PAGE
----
Yao Ming’s Ivory & Rhino Horn Campaign Launch, Beijing


David Daballen, Head of Field Research, Save the Elephants

Date Published

Following Chinese sports star Yao Ming’s tour of Africa last year I was invited to Beijing for the official launch of his Ivory & Rhino Horn Campaign. This major push to raise public awareness about the impacts of buying Ivory and Rhino horn has seen the release of several Public Service Announcements to be broadcast on Chinese television and giant billboards that we saw on the streets of Beijing.

Ming spent several days with Save the Elephants in Samburu, and we had the opportunity to introduce him to the wonder of wild elephants and show him the horrific impacts of poaching. On my arrival in Beijing I was met by a strange and wonderful new world. I was certainly glad to meet my friend Yao Ming again the next day when we arrived at a huge fancy hotel where the VIP launch was to take place.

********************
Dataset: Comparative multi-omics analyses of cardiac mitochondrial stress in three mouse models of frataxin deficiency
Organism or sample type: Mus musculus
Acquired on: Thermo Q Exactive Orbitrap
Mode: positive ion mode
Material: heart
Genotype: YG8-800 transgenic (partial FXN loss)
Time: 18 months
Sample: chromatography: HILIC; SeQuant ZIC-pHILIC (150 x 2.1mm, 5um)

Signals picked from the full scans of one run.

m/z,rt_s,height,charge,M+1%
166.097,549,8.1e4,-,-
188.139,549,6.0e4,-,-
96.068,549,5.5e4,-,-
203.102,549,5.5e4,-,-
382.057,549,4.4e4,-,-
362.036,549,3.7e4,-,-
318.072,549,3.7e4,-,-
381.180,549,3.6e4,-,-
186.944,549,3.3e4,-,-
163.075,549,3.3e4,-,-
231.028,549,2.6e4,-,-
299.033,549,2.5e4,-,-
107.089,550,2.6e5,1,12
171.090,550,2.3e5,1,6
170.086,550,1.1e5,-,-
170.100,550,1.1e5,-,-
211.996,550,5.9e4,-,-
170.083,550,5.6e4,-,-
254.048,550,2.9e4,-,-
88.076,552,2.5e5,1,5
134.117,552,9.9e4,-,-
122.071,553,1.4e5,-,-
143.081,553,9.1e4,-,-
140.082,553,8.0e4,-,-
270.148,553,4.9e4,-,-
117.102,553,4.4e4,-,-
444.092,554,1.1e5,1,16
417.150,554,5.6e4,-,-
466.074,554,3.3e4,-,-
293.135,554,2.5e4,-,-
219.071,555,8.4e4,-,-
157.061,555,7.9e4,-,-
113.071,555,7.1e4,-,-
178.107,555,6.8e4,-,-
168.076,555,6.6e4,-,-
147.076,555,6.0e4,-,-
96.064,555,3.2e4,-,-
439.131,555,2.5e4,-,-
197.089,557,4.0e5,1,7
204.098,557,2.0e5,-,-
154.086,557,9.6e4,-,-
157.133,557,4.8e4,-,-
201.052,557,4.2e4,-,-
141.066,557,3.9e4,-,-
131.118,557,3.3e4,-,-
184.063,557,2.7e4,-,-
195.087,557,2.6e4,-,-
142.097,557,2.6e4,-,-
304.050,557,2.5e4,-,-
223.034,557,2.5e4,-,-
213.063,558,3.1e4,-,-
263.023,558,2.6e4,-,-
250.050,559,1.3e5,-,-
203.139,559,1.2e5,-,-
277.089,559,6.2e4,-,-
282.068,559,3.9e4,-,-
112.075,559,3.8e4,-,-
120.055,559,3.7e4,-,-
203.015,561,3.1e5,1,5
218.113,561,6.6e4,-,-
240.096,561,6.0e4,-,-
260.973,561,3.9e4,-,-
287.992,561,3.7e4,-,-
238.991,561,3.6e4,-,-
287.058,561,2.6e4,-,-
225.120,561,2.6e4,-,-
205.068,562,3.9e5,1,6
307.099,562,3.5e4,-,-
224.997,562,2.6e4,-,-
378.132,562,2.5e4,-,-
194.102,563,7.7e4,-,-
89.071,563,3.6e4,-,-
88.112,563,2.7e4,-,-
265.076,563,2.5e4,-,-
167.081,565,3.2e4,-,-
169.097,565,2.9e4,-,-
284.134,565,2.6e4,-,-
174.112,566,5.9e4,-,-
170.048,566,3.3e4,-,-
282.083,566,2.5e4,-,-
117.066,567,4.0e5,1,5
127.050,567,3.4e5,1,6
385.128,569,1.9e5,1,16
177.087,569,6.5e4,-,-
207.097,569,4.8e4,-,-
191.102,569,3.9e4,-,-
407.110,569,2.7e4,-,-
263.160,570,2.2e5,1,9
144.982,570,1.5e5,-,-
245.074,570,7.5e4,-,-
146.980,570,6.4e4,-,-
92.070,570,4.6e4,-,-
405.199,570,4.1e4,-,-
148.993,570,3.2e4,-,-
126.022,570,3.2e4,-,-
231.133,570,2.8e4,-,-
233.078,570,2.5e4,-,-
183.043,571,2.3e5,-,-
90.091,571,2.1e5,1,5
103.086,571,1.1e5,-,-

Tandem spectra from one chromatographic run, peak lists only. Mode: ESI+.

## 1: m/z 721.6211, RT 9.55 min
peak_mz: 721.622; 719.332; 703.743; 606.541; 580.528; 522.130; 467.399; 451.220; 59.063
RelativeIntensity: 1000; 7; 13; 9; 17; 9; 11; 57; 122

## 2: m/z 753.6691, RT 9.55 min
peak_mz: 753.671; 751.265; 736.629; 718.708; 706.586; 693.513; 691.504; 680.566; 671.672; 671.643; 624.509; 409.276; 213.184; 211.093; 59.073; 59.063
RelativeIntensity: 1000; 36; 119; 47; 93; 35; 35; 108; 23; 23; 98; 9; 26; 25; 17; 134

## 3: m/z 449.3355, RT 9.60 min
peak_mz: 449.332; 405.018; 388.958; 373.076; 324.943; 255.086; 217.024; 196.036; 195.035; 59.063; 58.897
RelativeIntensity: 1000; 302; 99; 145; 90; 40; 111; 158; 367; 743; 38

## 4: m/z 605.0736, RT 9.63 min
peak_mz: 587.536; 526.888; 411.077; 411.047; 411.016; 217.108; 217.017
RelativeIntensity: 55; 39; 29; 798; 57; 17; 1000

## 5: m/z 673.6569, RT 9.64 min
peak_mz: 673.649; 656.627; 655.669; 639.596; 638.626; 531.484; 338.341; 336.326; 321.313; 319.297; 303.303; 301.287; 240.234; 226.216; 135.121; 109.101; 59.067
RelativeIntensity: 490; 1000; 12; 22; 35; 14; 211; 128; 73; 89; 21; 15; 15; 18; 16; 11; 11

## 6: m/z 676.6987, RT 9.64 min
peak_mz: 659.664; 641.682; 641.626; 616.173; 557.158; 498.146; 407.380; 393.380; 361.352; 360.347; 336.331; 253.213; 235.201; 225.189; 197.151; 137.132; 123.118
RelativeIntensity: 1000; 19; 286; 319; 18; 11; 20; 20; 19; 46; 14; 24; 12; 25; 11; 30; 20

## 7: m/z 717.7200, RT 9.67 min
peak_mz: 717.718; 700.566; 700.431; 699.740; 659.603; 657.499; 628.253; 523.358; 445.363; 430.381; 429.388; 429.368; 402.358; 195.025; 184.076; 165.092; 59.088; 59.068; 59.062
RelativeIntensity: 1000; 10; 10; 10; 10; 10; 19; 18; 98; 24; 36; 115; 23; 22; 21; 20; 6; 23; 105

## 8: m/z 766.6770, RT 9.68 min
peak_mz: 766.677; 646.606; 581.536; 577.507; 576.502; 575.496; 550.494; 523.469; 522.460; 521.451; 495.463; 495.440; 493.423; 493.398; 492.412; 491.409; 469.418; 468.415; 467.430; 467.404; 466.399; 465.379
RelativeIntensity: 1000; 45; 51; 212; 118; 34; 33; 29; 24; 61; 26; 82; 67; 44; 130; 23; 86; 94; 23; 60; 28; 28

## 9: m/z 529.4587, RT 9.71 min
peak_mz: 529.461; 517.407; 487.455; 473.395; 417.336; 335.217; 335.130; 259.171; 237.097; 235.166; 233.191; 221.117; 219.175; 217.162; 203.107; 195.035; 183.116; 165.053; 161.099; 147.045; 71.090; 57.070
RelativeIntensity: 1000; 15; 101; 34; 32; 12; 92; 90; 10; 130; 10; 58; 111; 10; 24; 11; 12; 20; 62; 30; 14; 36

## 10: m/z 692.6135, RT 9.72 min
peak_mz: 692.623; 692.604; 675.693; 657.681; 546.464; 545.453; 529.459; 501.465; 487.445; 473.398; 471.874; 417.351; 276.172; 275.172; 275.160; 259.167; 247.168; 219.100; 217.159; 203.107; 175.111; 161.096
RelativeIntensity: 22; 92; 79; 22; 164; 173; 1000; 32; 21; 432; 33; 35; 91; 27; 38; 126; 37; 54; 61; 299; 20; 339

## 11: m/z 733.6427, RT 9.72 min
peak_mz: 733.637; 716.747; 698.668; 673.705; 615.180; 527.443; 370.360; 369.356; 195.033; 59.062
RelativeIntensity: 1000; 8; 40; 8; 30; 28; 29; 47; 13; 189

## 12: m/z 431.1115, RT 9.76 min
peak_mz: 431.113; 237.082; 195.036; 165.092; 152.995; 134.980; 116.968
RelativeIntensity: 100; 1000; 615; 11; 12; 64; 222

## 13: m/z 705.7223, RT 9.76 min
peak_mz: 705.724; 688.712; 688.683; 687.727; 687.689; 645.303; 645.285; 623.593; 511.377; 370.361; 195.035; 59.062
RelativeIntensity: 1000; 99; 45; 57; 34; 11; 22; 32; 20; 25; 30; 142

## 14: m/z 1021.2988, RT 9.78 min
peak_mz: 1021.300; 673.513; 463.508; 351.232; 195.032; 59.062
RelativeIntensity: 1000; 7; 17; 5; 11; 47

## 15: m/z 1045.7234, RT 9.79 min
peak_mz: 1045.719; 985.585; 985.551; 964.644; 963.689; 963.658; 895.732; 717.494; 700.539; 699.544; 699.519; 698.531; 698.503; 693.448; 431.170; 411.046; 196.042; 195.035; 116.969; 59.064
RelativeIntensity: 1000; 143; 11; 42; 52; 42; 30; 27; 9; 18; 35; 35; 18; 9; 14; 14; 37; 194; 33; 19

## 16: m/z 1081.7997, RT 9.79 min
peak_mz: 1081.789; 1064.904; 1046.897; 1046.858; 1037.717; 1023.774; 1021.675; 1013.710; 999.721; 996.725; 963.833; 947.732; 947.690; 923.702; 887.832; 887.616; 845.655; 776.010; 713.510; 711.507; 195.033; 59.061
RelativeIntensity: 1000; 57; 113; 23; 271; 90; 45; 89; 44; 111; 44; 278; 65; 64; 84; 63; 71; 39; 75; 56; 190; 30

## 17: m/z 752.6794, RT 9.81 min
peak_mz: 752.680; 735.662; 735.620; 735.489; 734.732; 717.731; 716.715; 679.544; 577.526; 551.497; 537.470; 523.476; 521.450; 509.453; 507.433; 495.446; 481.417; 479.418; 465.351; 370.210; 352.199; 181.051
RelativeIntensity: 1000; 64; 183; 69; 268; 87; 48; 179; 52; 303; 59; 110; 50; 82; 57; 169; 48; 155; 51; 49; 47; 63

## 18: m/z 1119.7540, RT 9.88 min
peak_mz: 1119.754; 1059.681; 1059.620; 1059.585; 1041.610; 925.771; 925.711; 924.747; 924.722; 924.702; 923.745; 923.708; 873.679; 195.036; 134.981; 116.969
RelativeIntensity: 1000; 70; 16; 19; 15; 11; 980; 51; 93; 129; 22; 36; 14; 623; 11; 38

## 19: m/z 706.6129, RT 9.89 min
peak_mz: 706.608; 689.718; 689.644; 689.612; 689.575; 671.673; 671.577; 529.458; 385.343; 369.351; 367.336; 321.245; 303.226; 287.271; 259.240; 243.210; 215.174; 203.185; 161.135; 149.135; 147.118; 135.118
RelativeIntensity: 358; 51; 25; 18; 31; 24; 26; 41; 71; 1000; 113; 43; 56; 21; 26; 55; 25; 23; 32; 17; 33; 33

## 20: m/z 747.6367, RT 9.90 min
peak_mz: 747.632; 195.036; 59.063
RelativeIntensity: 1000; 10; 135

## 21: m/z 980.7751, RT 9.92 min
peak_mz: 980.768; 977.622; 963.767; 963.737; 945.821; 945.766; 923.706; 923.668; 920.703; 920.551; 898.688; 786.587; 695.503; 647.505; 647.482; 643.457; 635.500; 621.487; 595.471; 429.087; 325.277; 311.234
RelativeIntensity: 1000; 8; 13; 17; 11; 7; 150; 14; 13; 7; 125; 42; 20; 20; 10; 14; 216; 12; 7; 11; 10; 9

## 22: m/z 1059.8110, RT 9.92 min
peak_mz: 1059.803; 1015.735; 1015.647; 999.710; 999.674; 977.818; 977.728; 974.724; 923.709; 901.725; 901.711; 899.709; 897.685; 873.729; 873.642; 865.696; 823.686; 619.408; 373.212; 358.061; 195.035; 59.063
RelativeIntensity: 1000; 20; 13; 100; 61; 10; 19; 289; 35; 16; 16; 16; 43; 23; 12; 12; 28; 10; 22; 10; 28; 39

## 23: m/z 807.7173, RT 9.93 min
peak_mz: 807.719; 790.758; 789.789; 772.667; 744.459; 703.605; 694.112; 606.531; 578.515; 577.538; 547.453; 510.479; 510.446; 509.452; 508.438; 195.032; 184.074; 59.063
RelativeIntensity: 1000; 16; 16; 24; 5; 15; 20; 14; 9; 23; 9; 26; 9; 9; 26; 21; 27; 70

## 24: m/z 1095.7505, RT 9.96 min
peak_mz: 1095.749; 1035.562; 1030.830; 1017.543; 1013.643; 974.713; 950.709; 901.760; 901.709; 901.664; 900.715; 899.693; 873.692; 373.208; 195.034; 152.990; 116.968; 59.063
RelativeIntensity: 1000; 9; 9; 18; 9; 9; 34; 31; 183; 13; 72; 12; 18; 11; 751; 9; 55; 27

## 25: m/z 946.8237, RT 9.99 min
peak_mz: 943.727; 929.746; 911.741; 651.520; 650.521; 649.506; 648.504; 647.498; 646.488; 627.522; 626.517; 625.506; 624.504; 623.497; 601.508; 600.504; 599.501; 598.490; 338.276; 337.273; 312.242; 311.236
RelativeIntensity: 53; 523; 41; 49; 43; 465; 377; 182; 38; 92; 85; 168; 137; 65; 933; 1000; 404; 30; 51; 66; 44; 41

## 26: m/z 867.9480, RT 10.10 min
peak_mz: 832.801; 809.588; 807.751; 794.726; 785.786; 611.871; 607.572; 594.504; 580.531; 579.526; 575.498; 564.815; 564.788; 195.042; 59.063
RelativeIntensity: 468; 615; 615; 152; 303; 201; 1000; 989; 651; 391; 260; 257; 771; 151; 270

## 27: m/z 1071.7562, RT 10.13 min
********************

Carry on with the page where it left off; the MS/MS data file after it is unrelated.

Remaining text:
We met a few other invited guests from the US embassy and other Chinese Nationals who are working on environmental issues. After a few photos together all of us speakers – Ming, Pete Knights from WildAid, Philip Murithi from the African Wildlife Fund and I were directed to go up on the podium and take our seats. We were introduced by May, who works for Wild Aid in China, and very soon I was asked to deliver my speech.

Everyone had three minutes to give their speech; we all took to the podium one after the other and all was finished in a very short time. I spoke in English and a Chinese translation was displayed on a screen behind me. Then came time for questions and that took much longer, since we had to have a translator from both languages.

The following morning, John from AWF and I decided to do a city tour and checked the billboards that were put up after the launch. Sure enough, by nine in the morning they were all up, and we saw lots of people looking at them. Although very short, I feel this was a very worthwhile trip. I hope the campaign will send the message to all caring Chinese citizens that, as Yao Ming says, “when the buying stops, the killing can too.”